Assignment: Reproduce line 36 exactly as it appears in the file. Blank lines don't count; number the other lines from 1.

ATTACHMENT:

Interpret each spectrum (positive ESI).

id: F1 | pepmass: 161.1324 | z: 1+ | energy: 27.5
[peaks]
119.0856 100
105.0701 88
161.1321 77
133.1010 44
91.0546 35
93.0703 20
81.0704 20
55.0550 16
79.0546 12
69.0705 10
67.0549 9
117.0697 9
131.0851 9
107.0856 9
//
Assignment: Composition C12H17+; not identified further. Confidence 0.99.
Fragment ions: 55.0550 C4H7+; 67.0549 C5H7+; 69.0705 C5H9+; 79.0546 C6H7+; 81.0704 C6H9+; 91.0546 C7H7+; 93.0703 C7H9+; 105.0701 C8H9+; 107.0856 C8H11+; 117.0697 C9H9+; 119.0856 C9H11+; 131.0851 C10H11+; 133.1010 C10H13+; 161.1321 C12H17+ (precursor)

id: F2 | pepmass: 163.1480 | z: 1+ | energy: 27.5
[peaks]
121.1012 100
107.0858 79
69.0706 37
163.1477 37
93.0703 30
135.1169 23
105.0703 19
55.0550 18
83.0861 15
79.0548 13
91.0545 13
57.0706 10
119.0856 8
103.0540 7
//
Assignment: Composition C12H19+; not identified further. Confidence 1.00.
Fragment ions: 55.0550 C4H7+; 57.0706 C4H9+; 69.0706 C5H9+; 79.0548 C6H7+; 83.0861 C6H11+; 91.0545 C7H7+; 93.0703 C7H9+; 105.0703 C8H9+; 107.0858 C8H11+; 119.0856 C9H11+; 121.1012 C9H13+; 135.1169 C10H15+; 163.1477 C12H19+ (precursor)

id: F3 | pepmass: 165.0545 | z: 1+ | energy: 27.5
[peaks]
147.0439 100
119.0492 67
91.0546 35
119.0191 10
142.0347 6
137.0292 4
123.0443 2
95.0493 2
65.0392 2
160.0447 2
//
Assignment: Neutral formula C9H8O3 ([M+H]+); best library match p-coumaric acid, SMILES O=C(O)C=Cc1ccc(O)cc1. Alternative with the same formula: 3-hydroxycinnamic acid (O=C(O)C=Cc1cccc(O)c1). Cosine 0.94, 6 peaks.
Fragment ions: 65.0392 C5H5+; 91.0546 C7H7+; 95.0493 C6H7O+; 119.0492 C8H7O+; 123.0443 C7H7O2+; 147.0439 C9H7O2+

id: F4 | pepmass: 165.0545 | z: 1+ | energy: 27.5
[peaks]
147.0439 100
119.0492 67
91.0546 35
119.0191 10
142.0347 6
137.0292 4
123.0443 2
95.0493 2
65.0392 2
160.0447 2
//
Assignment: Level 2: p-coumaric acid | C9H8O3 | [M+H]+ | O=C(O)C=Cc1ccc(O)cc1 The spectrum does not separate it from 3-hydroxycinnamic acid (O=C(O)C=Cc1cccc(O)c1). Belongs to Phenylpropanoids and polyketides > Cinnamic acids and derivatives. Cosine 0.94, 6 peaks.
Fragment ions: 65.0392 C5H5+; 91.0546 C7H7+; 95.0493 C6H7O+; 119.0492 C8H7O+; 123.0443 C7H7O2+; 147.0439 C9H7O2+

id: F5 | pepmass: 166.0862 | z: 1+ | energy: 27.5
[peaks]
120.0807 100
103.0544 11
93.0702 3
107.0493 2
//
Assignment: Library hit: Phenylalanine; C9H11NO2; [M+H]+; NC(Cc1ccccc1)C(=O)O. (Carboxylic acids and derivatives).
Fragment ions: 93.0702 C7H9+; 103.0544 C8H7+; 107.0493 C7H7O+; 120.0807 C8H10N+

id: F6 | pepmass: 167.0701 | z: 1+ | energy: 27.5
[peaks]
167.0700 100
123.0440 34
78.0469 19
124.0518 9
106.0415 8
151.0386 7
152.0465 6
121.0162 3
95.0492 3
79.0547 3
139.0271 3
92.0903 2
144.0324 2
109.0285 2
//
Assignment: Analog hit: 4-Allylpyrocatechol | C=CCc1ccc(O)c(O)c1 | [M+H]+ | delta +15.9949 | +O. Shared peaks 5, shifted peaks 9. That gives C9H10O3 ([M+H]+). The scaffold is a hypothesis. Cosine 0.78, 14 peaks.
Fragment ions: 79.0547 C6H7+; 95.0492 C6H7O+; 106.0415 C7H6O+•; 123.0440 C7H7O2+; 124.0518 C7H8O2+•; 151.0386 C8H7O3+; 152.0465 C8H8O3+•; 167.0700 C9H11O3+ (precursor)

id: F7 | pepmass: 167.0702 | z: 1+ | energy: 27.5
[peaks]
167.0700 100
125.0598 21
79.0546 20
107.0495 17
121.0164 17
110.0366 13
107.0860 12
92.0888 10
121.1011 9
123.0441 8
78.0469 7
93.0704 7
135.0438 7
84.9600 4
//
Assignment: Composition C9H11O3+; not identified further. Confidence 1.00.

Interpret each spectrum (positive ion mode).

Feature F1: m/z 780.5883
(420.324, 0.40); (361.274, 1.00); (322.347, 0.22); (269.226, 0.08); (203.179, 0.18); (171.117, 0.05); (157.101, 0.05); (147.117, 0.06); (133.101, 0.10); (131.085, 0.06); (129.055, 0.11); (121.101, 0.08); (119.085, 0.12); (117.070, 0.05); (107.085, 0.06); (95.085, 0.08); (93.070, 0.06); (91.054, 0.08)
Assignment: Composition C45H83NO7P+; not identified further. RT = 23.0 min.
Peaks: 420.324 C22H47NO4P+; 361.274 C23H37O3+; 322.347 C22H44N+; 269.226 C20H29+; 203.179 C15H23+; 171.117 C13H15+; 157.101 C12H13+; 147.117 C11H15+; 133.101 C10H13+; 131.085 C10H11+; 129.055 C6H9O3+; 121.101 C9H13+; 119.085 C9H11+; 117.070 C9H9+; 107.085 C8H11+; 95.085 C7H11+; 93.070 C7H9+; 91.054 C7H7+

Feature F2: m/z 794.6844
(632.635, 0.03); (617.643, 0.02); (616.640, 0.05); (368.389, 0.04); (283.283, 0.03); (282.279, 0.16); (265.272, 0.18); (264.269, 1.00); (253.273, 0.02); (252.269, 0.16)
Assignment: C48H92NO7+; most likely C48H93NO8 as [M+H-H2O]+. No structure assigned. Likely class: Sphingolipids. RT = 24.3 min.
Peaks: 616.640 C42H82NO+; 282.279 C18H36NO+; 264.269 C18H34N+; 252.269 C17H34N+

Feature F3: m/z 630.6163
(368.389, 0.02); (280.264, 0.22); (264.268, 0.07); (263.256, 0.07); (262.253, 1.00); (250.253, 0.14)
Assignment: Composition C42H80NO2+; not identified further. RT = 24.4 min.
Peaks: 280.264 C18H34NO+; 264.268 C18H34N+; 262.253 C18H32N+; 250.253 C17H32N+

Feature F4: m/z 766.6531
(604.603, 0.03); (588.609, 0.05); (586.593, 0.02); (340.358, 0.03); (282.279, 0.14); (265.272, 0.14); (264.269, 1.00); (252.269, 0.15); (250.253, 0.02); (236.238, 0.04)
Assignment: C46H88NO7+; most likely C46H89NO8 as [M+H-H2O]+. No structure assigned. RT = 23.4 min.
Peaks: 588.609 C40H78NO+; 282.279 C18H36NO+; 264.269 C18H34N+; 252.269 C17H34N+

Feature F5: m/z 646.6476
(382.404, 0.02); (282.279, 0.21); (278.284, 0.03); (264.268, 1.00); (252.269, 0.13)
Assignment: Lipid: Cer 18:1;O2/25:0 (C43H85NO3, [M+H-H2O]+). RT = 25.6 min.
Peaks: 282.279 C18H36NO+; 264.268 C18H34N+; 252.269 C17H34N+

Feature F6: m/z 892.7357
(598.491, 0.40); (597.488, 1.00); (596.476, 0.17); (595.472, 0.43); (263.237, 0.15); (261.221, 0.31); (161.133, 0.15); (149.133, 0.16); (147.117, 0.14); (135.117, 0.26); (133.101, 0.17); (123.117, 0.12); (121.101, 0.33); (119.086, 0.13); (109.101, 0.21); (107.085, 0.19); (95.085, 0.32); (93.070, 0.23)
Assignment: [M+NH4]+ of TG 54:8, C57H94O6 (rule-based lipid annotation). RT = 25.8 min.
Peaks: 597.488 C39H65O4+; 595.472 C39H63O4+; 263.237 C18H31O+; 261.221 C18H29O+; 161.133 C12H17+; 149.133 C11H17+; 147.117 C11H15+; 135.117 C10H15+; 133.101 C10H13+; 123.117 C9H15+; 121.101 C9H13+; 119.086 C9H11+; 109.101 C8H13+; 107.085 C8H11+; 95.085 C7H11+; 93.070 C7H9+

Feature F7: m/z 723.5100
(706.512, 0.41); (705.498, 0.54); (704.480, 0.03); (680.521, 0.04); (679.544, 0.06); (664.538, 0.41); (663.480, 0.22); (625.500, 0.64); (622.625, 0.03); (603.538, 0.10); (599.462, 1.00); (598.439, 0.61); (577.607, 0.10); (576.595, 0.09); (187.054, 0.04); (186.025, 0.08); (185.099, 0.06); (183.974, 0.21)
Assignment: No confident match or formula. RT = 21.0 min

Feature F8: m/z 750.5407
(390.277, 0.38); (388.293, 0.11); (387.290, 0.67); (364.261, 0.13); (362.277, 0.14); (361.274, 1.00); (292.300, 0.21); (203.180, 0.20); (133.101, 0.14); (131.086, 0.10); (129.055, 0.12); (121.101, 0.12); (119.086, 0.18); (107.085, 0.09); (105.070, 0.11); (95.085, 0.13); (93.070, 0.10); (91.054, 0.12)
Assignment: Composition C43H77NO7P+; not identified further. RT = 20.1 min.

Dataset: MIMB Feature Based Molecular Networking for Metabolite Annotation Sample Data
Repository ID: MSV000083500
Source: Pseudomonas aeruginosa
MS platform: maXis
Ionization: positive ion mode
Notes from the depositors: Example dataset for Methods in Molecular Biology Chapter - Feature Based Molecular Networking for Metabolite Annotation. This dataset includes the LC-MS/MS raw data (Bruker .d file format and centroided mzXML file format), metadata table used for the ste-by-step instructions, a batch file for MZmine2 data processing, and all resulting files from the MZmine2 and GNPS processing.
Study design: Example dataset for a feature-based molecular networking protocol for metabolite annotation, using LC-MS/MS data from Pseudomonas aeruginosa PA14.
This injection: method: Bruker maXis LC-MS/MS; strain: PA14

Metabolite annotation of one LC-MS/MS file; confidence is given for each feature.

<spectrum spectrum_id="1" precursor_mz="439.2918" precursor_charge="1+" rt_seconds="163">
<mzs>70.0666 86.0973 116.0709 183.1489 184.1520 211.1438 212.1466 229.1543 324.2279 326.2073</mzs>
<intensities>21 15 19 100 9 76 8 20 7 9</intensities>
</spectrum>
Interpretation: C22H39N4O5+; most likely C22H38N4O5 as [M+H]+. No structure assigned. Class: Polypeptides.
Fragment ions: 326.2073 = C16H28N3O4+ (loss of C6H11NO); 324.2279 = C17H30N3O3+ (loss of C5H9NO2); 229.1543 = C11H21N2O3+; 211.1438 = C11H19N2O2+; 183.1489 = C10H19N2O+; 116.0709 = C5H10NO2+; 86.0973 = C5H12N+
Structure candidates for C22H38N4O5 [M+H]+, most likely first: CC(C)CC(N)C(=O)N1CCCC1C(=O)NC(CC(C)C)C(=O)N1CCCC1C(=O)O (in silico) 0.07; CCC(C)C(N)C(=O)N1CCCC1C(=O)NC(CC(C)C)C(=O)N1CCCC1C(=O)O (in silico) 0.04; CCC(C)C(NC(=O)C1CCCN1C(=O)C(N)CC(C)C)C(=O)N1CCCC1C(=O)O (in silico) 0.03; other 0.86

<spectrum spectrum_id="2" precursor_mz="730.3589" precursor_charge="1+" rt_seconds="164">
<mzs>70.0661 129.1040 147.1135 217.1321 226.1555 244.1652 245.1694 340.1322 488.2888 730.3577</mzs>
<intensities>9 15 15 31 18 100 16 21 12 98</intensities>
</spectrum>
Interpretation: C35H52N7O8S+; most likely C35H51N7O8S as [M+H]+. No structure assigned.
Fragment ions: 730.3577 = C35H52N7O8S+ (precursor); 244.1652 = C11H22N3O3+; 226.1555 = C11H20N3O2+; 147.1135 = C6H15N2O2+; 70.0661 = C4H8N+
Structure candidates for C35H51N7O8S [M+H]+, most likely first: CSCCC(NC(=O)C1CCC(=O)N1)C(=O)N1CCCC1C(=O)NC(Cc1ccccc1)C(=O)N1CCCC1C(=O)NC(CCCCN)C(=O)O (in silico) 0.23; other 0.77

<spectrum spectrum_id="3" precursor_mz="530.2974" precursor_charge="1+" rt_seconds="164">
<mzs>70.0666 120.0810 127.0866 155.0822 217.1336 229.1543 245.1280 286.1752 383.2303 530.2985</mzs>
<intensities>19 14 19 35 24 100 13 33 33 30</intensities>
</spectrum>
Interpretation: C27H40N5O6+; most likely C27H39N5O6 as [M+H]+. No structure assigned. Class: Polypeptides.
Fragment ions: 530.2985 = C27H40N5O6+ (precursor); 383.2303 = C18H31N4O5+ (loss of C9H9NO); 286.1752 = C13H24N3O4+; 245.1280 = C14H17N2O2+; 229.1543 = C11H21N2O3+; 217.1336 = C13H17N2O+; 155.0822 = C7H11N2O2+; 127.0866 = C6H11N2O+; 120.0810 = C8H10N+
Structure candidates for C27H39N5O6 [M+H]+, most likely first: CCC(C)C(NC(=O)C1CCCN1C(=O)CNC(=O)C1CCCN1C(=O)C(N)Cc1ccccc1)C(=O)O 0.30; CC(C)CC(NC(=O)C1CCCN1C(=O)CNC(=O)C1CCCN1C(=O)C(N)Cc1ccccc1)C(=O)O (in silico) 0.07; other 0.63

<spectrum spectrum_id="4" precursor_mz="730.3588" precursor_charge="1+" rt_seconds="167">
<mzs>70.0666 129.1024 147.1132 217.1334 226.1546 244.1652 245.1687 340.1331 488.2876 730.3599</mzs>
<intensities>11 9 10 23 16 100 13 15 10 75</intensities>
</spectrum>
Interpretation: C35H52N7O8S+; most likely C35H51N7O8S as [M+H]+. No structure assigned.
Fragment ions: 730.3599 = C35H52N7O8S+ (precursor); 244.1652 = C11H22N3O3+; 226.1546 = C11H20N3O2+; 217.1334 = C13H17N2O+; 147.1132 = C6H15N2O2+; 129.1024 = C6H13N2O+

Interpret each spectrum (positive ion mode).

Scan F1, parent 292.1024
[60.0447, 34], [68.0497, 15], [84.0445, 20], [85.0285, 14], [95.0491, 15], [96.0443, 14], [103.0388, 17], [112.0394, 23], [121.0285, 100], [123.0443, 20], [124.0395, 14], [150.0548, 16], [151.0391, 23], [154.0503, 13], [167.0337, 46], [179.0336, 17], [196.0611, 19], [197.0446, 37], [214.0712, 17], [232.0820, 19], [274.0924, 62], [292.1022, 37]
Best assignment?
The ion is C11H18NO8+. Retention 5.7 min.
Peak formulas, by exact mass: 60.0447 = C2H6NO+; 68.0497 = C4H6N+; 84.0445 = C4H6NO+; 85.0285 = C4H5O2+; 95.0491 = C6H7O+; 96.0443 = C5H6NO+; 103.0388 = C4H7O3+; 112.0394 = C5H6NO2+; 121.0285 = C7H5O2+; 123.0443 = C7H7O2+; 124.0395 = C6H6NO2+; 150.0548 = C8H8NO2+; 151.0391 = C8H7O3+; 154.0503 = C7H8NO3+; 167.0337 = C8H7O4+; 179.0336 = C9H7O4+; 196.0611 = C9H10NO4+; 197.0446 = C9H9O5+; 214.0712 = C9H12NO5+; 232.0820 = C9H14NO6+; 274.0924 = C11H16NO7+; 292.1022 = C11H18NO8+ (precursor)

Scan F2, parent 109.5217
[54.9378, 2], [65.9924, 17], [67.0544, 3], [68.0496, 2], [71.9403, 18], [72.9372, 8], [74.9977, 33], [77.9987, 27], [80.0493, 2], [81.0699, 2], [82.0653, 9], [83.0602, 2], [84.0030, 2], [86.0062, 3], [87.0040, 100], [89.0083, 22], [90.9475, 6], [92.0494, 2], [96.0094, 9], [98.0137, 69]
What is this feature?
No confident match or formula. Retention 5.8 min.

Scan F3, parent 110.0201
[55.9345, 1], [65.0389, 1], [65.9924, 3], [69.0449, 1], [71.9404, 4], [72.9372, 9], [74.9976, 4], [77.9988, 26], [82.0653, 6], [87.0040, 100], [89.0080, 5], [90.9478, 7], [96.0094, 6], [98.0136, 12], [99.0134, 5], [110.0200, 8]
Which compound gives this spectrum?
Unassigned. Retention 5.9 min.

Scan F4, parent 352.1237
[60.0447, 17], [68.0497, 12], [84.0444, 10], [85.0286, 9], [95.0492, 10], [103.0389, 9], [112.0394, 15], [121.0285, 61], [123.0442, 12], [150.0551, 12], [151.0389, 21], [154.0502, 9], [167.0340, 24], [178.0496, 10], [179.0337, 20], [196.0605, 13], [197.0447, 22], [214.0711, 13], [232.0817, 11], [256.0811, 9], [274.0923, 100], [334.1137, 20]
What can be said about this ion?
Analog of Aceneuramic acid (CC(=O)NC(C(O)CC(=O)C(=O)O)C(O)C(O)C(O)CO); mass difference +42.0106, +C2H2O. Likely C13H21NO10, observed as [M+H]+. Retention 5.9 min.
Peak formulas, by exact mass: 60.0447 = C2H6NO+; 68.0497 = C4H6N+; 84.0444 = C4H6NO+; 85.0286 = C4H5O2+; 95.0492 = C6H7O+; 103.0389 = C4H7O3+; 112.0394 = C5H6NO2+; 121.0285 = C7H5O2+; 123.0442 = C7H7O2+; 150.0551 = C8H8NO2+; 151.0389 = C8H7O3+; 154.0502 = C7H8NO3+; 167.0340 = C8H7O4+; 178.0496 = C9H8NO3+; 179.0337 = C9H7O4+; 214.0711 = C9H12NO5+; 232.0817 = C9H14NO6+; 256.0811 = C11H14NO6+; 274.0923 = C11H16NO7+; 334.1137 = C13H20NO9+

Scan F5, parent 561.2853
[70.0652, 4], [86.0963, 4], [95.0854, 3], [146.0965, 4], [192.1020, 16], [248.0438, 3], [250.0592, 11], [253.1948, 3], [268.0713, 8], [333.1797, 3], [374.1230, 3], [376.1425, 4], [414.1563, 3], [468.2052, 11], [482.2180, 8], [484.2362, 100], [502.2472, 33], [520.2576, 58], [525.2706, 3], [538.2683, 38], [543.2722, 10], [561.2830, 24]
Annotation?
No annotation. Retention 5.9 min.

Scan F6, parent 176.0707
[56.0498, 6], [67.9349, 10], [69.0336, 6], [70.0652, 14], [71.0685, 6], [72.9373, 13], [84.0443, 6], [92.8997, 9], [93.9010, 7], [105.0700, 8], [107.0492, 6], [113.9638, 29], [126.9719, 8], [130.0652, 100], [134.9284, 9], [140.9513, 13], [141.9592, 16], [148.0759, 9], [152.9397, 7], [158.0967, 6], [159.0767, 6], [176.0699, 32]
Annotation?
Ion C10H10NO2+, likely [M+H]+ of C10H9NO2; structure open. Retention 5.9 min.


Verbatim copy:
103.0540 7